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Conservatory Garden - Central Park
Conservatory Garden is Central Park's only formal garden. It takes its name from the huge glass conservatory that once stood on this same spot, built in 1898. In 1934, when maintenance of the facility had become too costly, the conservatory was demolished and replaced with the present Garden, which opened to the public in 1937. The Conservatory Garden is in fact three gardens representing different landscape styles: Italian (center), French (north), and English (south).
To enter the six-acre Garden from Fifth Avenue and 105th Street, you must pass through the Vanderbilt Gate, which originally stood before the Vanderbilt Mansion at Fifth Avenue and 58th Street, the site of today's Bergdorf Goodman store. An Italian-style garden opens immediately before you. It is a restful oasis of formal green lawn and clipped hedges. It is bordered to the north and south by alleés of crabapple trees; their bloom times vary from mid-April through the first week of May, depending on the weather. On the west side is a wrought-iron wisteria pergola that sits atop a series of tiered yew and spiraea hedges. An elegant geyser fountain in front of the pergola provides a vertical contrast to the rows of hedges.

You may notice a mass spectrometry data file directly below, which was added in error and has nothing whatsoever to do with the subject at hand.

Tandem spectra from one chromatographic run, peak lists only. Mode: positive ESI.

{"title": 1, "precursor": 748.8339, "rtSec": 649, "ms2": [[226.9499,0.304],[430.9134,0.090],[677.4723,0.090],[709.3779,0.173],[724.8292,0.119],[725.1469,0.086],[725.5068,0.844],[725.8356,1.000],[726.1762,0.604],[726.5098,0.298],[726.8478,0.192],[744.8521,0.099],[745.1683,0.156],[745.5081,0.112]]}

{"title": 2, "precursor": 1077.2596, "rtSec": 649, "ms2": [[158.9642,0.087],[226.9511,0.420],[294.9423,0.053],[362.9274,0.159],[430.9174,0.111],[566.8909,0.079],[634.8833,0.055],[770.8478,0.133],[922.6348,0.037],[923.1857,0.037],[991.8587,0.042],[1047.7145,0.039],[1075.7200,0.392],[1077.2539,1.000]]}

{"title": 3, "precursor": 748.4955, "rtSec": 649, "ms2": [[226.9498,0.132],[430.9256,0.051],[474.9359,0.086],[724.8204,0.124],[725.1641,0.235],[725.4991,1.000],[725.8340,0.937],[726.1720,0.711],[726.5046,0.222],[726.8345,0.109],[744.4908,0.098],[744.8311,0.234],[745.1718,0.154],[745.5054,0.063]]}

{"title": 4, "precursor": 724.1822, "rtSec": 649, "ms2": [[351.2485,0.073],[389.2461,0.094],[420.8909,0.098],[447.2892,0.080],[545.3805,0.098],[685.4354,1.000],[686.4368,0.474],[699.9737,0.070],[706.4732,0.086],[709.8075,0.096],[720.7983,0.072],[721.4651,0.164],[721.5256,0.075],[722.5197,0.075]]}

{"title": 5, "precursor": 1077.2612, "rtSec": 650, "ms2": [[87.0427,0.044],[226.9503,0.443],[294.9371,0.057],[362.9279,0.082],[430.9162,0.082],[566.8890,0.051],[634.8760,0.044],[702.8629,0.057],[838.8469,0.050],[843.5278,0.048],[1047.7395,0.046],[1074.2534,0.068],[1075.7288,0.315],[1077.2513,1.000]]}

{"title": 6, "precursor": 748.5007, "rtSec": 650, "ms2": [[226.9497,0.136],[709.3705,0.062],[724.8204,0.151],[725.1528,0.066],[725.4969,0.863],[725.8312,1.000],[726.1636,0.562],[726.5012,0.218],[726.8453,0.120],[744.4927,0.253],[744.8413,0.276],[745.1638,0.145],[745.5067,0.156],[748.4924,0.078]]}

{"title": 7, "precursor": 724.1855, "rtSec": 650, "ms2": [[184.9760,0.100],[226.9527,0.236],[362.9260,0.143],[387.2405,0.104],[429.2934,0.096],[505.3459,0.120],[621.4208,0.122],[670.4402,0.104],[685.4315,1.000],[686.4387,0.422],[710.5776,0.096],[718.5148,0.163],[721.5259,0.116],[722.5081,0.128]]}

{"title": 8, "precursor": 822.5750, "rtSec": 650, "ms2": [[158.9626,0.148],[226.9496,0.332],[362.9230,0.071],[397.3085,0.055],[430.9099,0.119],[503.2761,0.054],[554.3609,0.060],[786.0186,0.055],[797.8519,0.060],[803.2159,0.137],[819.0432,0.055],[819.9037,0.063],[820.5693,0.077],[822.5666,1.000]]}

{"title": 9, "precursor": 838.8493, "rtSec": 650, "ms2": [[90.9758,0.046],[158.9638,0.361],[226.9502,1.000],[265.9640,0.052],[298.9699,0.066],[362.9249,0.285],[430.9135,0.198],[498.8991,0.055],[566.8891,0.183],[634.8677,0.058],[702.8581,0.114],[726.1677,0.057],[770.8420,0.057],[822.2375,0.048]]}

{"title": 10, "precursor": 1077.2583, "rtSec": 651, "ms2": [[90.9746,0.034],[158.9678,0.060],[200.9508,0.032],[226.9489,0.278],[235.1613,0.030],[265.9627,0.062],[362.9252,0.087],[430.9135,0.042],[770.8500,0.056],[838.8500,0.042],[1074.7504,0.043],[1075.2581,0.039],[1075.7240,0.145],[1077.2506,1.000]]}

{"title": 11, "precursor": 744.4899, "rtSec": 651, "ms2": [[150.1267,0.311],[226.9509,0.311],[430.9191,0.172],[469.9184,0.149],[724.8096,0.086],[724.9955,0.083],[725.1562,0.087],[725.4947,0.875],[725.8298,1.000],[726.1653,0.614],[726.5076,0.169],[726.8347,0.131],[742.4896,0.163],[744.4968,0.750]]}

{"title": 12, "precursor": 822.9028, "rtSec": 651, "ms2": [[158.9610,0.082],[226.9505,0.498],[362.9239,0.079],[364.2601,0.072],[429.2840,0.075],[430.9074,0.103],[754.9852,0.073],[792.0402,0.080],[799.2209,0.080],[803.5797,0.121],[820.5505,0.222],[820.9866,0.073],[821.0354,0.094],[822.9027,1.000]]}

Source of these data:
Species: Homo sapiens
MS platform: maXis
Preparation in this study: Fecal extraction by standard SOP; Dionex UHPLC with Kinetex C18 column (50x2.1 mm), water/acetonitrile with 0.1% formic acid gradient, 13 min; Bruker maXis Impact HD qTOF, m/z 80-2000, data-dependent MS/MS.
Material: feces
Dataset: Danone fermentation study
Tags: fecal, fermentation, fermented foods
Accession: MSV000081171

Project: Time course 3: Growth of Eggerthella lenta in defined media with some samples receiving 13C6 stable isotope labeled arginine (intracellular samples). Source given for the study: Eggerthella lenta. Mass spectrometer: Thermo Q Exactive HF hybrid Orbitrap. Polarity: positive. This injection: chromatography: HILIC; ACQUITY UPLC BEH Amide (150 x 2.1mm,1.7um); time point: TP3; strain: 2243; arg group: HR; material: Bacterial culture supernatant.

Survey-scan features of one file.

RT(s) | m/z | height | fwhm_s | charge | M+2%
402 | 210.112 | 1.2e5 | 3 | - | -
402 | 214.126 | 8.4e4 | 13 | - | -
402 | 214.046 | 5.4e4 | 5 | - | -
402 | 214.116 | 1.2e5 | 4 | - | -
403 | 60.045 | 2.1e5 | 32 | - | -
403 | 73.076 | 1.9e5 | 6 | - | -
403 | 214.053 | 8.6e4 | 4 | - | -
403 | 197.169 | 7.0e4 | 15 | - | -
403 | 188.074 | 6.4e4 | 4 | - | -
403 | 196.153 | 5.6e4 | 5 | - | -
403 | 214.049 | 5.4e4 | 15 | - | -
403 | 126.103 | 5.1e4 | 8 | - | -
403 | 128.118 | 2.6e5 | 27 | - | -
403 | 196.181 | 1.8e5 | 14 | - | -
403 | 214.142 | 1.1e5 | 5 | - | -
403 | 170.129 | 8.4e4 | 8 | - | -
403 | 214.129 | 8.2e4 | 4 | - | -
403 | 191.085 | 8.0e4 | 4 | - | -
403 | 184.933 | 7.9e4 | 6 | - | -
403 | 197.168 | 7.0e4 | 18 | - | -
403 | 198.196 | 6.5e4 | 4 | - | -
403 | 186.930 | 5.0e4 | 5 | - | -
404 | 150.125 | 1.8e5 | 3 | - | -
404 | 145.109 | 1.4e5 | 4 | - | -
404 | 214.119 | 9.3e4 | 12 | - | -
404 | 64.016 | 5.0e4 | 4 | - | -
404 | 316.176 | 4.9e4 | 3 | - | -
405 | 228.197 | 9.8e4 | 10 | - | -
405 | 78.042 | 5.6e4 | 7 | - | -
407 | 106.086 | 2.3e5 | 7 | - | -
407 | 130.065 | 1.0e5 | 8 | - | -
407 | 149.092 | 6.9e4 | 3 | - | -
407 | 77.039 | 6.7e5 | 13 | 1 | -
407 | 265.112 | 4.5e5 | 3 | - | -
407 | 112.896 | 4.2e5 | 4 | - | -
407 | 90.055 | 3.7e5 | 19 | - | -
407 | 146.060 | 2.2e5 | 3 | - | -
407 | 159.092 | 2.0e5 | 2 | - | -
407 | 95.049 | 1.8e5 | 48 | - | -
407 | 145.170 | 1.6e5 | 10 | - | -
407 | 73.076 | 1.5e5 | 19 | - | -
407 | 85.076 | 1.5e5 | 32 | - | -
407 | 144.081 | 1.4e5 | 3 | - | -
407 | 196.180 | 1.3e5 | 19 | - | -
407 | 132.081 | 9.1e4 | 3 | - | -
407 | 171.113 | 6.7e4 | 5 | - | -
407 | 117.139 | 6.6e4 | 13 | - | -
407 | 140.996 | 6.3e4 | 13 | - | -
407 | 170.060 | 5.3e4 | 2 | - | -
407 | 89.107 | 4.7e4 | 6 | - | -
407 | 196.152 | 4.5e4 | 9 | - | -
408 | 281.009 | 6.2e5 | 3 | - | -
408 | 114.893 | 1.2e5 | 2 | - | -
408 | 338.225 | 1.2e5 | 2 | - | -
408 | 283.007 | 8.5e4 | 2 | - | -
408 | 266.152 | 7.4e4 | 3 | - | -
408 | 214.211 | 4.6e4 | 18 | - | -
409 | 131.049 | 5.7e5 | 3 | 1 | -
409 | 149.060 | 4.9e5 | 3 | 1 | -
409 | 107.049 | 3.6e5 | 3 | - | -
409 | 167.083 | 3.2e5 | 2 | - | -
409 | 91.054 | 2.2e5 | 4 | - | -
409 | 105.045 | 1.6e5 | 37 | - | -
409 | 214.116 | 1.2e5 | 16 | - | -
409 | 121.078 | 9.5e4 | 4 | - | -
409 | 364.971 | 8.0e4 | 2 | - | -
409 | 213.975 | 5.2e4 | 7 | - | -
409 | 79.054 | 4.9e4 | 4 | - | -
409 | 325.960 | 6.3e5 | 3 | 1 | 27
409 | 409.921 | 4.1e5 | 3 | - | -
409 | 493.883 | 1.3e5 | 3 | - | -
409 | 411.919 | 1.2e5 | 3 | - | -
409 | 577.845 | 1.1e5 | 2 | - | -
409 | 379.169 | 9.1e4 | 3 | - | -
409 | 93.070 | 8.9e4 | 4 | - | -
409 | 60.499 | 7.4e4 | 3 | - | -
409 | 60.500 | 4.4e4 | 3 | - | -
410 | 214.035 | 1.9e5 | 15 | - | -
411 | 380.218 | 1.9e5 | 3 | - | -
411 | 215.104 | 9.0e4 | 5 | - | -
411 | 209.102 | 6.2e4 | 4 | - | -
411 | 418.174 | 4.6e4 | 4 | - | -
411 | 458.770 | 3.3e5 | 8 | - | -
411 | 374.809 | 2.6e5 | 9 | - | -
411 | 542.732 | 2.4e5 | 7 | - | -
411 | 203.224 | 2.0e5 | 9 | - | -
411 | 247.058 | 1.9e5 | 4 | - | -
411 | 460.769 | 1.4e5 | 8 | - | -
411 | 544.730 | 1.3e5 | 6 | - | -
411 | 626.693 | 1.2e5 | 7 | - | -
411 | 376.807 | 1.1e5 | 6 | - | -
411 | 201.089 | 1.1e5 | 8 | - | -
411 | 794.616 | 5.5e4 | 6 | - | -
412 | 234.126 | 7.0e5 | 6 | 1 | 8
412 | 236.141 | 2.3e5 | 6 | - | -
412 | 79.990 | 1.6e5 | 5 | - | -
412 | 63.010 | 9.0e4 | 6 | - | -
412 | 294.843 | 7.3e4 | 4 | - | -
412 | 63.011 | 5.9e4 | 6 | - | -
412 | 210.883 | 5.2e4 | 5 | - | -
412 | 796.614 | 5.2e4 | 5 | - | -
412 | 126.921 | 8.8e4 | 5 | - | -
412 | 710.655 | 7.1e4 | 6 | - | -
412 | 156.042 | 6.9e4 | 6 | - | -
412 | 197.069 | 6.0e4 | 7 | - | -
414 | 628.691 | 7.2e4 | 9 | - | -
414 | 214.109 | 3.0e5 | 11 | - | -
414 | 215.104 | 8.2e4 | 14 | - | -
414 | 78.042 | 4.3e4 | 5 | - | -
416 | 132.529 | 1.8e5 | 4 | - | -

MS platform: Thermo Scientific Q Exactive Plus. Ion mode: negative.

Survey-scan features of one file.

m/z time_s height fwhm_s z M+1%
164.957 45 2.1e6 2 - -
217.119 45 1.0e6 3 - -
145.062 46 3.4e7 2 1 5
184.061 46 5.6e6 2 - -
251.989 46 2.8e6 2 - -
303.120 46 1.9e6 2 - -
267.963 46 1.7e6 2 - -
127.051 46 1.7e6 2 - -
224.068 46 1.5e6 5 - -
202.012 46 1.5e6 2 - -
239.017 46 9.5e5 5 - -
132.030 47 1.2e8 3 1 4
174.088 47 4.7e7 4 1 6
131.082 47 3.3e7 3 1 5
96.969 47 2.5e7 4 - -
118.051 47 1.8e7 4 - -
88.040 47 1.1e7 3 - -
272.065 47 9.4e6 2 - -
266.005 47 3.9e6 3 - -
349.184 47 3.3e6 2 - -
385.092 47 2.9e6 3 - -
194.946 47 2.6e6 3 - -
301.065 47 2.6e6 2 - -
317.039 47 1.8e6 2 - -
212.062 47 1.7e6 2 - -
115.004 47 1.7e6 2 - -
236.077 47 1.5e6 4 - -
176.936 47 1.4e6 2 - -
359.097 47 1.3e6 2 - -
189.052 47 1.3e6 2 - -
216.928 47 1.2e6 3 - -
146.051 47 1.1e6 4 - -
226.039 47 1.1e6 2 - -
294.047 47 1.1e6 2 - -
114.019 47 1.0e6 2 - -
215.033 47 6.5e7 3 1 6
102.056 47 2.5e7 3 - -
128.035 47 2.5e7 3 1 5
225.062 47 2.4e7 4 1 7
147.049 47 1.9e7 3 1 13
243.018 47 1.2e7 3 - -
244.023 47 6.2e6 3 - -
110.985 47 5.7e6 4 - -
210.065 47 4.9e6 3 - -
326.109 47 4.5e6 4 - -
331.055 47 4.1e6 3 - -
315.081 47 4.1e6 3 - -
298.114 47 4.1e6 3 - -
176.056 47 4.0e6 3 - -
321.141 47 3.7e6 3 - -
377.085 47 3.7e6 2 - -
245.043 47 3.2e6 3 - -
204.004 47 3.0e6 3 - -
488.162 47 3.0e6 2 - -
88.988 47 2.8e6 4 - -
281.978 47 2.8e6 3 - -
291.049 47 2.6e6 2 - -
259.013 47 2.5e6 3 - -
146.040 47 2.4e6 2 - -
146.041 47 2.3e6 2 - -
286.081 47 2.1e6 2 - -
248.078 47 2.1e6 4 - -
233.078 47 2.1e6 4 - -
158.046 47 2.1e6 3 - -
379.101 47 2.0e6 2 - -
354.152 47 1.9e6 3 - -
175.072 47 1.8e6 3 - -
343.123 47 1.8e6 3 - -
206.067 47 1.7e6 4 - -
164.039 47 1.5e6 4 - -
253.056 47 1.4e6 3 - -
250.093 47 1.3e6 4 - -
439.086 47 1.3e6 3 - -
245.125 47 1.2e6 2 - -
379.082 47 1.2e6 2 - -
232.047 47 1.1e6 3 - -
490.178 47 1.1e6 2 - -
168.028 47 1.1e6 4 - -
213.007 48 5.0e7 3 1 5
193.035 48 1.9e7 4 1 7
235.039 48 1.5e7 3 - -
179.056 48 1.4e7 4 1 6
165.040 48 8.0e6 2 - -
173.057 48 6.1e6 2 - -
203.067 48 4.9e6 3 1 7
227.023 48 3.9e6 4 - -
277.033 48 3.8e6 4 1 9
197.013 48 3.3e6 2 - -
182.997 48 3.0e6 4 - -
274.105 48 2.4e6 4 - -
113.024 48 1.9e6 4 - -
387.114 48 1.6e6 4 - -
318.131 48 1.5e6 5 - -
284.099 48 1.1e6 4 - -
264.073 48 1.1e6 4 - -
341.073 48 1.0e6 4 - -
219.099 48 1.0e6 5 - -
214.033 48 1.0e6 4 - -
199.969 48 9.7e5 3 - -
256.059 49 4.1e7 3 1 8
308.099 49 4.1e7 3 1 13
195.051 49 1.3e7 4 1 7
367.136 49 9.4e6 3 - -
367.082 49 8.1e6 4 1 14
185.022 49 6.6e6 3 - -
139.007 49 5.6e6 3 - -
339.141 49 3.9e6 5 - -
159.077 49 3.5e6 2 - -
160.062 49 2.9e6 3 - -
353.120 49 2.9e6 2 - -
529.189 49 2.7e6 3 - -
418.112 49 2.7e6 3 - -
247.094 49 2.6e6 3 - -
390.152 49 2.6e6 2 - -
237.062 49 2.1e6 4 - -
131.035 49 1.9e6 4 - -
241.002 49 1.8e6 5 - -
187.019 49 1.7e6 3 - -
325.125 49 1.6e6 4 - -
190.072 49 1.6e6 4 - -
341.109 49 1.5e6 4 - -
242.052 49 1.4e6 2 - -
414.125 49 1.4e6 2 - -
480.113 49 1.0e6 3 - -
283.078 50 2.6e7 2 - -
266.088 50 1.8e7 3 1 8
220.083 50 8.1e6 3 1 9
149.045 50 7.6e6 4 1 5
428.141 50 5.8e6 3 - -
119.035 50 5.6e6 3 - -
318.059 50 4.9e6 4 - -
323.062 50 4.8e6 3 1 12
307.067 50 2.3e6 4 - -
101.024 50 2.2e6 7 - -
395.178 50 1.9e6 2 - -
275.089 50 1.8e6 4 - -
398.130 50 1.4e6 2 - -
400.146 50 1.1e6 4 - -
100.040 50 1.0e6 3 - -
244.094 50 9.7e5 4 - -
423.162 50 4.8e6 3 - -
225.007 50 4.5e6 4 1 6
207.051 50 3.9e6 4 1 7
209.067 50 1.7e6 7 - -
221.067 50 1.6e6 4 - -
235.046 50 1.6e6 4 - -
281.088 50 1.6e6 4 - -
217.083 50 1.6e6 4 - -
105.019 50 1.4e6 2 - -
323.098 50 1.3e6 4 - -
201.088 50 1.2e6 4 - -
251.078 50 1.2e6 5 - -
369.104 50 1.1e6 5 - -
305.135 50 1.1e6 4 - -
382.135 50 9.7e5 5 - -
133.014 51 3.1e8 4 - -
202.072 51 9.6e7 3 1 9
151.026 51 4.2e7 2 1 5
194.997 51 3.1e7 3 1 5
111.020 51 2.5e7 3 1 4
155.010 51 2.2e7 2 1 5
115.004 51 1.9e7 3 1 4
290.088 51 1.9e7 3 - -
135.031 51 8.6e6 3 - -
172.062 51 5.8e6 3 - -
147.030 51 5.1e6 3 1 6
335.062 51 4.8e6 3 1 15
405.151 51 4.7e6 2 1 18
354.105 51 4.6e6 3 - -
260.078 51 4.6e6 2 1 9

To the north is the classical French-style garden. At its center is German sculptor Walter Schott's Three Dancing Maidens, which dates from approximately 1910. The southern garden is English in style and planted for year-round interest. Sheltered in the center is the Burnett Fountain, a bronze sculpture of two children, Mary and Dickon, characters from Frances Hodgson Burnett's book The Secret Garden. The fountain was created by Bessie Potter Vonnoh and installed in 1936. The children are on a pedestal ‧' Dickon playing a flute and Mary listening ‧' in the center of a reflecting pool where water lilies float in the summer.
HoursHours: 8:00 am to dusk
Bicycle riding prohibited
Wheelchair access at 106th St. gate inside Park